March 13, 2015

SHOWBUZZDAILY Pilot + 1 Review: “American Crime”



A lot can happen between the creation of a TV pilot and the production of regular episodes: writer/producers may be hired or fired, audience focus groups weigh in, networks and studios (which may have had their own turnover) give plenty of notes, helpful and otherwise, and critics start to rear their ugly heads. Tone, pace, casting, and even story can change. Here at SHOWBUZZDAILY, we look past the pilots and present reviews of the first regular season episodes as well.

Previously… on AMERICAN CRIME:  In Modesto, California, former serviceman Matt Skokie was murdered in his home, and his wife Gwen was viciously injured in the attack.  The lives of a number of people are deeply affected by the crime, including Matt’s miserably divorced parents Russ (Timothy Hutton) and Barb (Felicity Huffman), Gwen’s devout mother Eve (Penelope Ann Miller) and father Tom (W. Earl Brown), as well as those arrested for the attack:  Mexican-American teen Tony (Johnny Ortiz), the son of Alonzo (Benito Martinez), who may have unwittingly rented a car to the killers; the more experienced criminal Hector (Richard Cabral); and the pathetic meth-head lovers Carter (Elvis Nolasco) and Aubry (Caitlin Gerard), who may actually have committed the murder.  But all may not be as it seems, as the pilot ended with Russ being informed by the police that so much meth was found in Matt’s house that he must have been a dealer himself.

Episode 2:  American Crime uses almost no background musical score, giving it a stark feel that’s strikingly different from anything else on network television–its stripped-down quality is unusual even by cable standards.  Series creator John Ridley, who wrote and directed the episode (as he did the pilot), also used jump cuts, discontinuous editing and some lengthy static shots to accentuate the feeling of dislocation and a sense that normal television rules won’t apply.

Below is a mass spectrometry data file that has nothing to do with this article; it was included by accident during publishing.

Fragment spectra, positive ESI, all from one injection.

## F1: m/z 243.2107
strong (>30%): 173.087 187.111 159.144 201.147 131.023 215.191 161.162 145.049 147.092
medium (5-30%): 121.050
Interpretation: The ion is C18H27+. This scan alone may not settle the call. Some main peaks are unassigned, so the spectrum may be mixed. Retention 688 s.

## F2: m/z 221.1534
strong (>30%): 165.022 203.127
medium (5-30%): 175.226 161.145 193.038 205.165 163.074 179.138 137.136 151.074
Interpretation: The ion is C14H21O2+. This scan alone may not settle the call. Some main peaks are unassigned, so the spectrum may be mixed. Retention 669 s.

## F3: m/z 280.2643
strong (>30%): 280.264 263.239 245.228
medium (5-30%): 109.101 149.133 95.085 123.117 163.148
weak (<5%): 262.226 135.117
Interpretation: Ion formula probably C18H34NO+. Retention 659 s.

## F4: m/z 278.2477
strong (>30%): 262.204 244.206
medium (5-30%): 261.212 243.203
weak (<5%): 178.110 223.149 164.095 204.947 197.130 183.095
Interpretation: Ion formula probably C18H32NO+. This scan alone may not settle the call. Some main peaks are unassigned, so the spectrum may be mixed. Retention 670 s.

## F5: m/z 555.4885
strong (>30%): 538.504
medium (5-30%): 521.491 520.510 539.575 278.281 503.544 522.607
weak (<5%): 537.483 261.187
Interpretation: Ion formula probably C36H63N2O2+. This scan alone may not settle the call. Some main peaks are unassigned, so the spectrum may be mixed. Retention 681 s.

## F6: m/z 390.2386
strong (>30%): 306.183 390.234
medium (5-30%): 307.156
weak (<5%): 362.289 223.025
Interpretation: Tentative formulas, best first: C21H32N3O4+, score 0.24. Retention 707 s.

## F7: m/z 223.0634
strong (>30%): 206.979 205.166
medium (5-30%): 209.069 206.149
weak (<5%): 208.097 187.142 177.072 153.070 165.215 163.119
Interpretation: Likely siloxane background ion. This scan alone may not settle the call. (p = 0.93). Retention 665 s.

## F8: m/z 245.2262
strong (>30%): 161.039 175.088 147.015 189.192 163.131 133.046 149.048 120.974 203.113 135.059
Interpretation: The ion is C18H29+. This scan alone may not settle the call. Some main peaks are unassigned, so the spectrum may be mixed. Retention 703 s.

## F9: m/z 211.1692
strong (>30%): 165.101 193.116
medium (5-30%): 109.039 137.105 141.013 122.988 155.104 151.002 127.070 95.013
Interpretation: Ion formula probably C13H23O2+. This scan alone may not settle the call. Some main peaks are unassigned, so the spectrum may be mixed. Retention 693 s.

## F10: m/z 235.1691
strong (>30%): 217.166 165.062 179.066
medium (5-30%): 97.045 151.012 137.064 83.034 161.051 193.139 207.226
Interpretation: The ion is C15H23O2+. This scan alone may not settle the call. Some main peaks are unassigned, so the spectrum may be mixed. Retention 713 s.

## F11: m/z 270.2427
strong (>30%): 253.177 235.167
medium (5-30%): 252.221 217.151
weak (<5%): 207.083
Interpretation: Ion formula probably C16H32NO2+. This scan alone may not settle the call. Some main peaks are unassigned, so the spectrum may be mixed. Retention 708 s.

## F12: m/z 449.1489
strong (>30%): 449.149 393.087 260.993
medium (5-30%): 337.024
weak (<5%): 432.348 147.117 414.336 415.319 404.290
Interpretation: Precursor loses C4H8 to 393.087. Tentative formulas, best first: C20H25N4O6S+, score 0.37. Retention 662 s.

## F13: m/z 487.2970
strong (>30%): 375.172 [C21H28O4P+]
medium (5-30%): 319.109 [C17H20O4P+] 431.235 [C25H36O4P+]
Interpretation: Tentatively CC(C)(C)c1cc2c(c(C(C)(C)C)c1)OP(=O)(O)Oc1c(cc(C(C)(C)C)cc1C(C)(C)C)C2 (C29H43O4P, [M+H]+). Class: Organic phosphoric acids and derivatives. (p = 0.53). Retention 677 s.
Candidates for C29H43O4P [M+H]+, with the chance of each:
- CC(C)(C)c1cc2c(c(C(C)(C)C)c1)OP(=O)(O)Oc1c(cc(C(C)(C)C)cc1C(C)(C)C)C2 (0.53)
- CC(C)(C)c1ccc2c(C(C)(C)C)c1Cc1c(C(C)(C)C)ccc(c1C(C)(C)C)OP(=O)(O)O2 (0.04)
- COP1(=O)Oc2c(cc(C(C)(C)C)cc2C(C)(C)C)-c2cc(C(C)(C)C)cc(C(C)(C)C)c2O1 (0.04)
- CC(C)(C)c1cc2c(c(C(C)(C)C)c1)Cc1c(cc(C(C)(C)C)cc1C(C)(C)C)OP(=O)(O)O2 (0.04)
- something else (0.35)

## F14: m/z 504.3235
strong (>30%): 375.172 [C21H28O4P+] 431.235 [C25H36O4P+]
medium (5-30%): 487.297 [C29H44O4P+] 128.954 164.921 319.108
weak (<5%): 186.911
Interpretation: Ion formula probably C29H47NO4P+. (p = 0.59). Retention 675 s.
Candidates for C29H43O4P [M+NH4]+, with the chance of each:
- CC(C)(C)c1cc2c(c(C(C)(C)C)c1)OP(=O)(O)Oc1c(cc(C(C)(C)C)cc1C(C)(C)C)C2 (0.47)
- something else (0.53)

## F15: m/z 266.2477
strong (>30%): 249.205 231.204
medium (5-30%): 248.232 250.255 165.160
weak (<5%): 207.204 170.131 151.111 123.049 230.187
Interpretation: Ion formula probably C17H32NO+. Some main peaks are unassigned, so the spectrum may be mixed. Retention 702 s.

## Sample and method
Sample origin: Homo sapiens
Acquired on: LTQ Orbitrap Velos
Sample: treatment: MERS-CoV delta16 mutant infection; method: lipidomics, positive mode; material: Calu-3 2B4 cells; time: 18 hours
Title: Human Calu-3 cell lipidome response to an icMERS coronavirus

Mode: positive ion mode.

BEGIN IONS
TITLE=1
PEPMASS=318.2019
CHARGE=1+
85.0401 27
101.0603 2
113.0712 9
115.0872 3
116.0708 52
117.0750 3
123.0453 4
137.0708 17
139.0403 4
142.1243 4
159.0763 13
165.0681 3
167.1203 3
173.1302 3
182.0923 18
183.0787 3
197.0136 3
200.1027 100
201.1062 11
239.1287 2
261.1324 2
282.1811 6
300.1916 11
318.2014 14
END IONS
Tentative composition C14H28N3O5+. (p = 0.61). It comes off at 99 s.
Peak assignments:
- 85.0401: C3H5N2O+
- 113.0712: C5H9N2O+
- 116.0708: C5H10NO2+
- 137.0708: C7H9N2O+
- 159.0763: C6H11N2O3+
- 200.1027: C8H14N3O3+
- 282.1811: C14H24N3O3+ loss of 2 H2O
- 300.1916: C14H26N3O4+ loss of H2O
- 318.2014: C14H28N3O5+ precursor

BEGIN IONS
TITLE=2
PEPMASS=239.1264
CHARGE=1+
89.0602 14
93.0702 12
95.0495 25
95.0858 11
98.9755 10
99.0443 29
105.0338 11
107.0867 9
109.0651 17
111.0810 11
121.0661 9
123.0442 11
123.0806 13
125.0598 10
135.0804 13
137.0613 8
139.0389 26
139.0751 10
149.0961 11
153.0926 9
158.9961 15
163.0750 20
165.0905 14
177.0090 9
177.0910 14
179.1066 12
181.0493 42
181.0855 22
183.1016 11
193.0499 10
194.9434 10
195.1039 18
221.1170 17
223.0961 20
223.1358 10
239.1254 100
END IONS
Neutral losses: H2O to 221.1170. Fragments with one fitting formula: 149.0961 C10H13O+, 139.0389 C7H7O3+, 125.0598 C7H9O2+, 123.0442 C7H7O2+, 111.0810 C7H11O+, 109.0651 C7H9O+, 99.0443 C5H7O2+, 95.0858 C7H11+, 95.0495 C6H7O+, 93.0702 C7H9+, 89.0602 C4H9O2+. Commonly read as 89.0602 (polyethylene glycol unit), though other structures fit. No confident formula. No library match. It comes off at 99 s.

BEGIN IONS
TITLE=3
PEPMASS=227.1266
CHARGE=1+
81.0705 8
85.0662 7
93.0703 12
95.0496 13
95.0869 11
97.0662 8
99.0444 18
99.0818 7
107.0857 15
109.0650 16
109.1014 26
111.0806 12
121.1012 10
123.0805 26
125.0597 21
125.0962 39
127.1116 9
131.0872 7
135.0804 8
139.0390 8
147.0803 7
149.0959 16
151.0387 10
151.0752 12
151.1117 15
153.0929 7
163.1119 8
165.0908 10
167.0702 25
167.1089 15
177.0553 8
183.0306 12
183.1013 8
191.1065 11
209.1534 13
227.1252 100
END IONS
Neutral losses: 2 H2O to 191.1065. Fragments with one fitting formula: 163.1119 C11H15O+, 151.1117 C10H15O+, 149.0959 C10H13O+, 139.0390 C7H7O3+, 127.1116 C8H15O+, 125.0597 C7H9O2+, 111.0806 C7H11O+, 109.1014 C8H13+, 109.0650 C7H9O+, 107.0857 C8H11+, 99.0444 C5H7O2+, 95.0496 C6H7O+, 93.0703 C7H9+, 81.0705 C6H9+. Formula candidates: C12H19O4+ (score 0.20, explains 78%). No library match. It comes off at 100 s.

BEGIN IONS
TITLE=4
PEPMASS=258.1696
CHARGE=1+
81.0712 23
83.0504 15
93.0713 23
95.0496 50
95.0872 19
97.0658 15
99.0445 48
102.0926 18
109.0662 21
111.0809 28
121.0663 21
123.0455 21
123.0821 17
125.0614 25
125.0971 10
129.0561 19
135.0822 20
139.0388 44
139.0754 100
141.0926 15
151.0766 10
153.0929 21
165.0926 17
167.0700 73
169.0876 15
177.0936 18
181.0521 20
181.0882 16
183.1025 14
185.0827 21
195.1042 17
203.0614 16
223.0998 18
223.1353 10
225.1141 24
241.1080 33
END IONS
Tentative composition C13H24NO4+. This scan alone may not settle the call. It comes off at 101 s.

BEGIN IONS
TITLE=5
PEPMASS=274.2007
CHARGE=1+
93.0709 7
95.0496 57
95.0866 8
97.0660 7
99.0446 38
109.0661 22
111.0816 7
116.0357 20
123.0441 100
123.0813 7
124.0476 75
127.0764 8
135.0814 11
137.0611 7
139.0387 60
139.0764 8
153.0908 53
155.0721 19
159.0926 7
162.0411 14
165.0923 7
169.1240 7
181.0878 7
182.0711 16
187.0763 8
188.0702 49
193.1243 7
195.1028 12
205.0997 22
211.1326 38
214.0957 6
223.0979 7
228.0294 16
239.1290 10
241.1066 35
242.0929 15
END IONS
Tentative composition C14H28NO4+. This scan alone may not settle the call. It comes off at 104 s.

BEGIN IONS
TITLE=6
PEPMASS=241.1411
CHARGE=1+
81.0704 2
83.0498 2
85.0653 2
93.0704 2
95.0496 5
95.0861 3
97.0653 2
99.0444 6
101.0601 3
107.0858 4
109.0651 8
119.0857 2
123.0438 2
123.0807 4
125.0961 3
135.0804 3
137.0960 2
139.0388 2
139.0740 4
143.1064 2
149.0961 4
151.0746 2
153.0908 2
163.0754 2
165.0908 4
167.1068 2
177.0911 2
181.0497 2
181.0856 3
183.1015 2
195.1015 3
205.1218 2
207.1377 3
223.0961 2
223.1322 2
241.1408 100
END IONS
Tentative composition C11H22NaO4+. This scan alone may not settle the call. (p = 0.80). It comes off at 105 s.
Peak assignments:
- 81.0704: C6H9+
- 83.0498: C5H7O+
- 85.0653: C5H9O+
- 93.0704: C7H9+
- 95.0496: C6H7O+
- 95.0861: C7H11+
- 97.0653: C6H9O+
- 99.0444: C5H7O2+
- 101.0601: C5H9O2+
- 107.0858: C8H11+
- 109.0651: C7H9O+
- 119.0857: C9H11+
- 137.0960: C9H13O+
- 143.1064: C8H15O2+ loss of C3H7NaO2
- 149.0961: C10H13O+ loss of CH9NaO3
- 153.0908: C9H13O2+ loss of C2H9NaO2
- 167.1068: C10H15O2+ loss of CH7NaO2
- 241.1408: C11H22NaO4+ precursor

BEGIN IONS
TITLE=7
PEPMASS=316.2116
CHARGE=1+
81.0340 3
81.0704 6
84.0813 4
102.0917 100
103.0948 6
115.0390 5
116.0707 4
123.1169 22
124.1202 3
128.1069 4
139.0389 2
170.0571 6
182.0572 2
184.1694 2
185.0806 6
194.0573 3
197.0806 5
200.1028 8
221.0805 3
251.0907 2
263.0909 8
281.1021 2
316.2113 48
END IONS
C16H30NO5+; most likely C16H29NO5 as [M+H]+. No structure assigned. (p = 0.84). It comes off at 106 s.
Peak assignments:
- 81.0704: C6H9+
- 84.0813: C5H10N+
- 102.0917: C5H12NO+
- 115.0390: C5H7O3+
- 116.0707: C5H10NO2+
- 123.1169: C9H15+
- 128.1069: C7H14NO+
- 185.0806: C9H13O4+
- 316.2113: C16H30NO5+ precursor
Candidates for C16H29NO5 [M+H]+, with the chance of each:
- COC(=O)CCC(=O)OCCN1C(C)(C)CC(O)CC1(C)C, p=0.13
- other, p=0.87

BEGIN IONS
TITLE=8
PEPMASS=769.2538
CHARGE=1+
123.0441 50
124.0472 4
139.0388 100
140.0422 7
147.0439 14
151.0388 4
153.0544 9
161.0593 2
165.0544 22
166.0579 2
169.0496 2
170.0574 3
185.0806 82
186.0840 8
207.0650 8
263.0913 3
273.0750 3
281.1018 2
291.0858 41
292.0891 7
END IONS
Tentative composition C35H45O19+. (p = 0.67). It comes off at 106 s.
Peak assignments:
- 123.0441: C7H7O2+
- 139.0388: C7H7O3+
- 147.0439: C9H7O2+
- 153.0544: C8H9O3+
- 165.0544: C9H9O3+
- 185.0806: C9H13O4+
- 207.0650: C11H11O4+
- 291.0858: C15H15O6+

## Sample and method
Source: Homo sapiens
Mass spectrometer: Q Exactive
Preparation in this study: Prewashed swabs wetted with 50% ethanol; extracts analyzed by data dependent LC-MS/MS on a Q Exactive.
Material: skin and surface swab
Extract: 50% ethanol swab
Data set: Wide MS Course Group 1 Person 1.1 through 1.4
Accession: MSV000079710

Perhaps even more unusual for a series that revolves around a mystery, the show’s second hour hardly moved the plot forward at all, apart from a revelation in the last few minutes that rather than being raped, Gwen may have had consensual group sex the night of the murder.  Instead, the episode pressed more deeply on the events of the pilot and their reverberations among the characters, as Russ questioned a friend of Matt’s about possible drug ties (and got no answers), he and Barb had another nasty argument and Barb repeated her racist view of the Latino and black men under arrest (and more or less questioned the loyalties of a Latina police detective on the case), Tony and Alonzo suffered through Tony’s imprisonment, and Aubry–freed on probation–got her hands on some money and immediately started snorting it, distraught that Carter was still in jail.  The prevailing tone of the hour was wretchedness, and Ridley’s pacing made the passage of time, and the frustration it caused, palpable.

These are all daring choices, especially for a broadcast network series, and for now, they’re fascinating enough to make American Crime compelling, especially with the strong acting and provocative ideas that Ridley is offering.  At some point, though, the series will have to provide a version of entertainment value if it wants to hold viewers.  Even the most serious and celebrated of recent TV dramas, from The Wire to Homeland to House of Cards, have told stories with a measure of visceral appeal, and while American Crime had a fair start in the ratings last week, the Scandal audience it inherits is unlikely to be satisfied with abstract drama, whatever the quality.  There’s no question, however, that ABC and Ridley are attempting something genuinely different here, and quite admirable in its integrity.


PILOT + 1:  Uncompromising, Perhaps To A Fault


About the Author

Mitch Salem
MITCH SALEM has worked on the business side of the entertainment industry for 20 years, as a senior business affairs executive and attorney for such companies as NBC, ABC, USA, Syfy, Bravo, and BermanBraun Productions, and before that, at the NY law firm of Weil, Gotshal & Manges. During all that, he has more or less constantly been going to the movies and watching TV, and writing about both since the 1980s. His film reviews also currently appear on and In addition, he is co-writer of an episode of the television series "Felicity."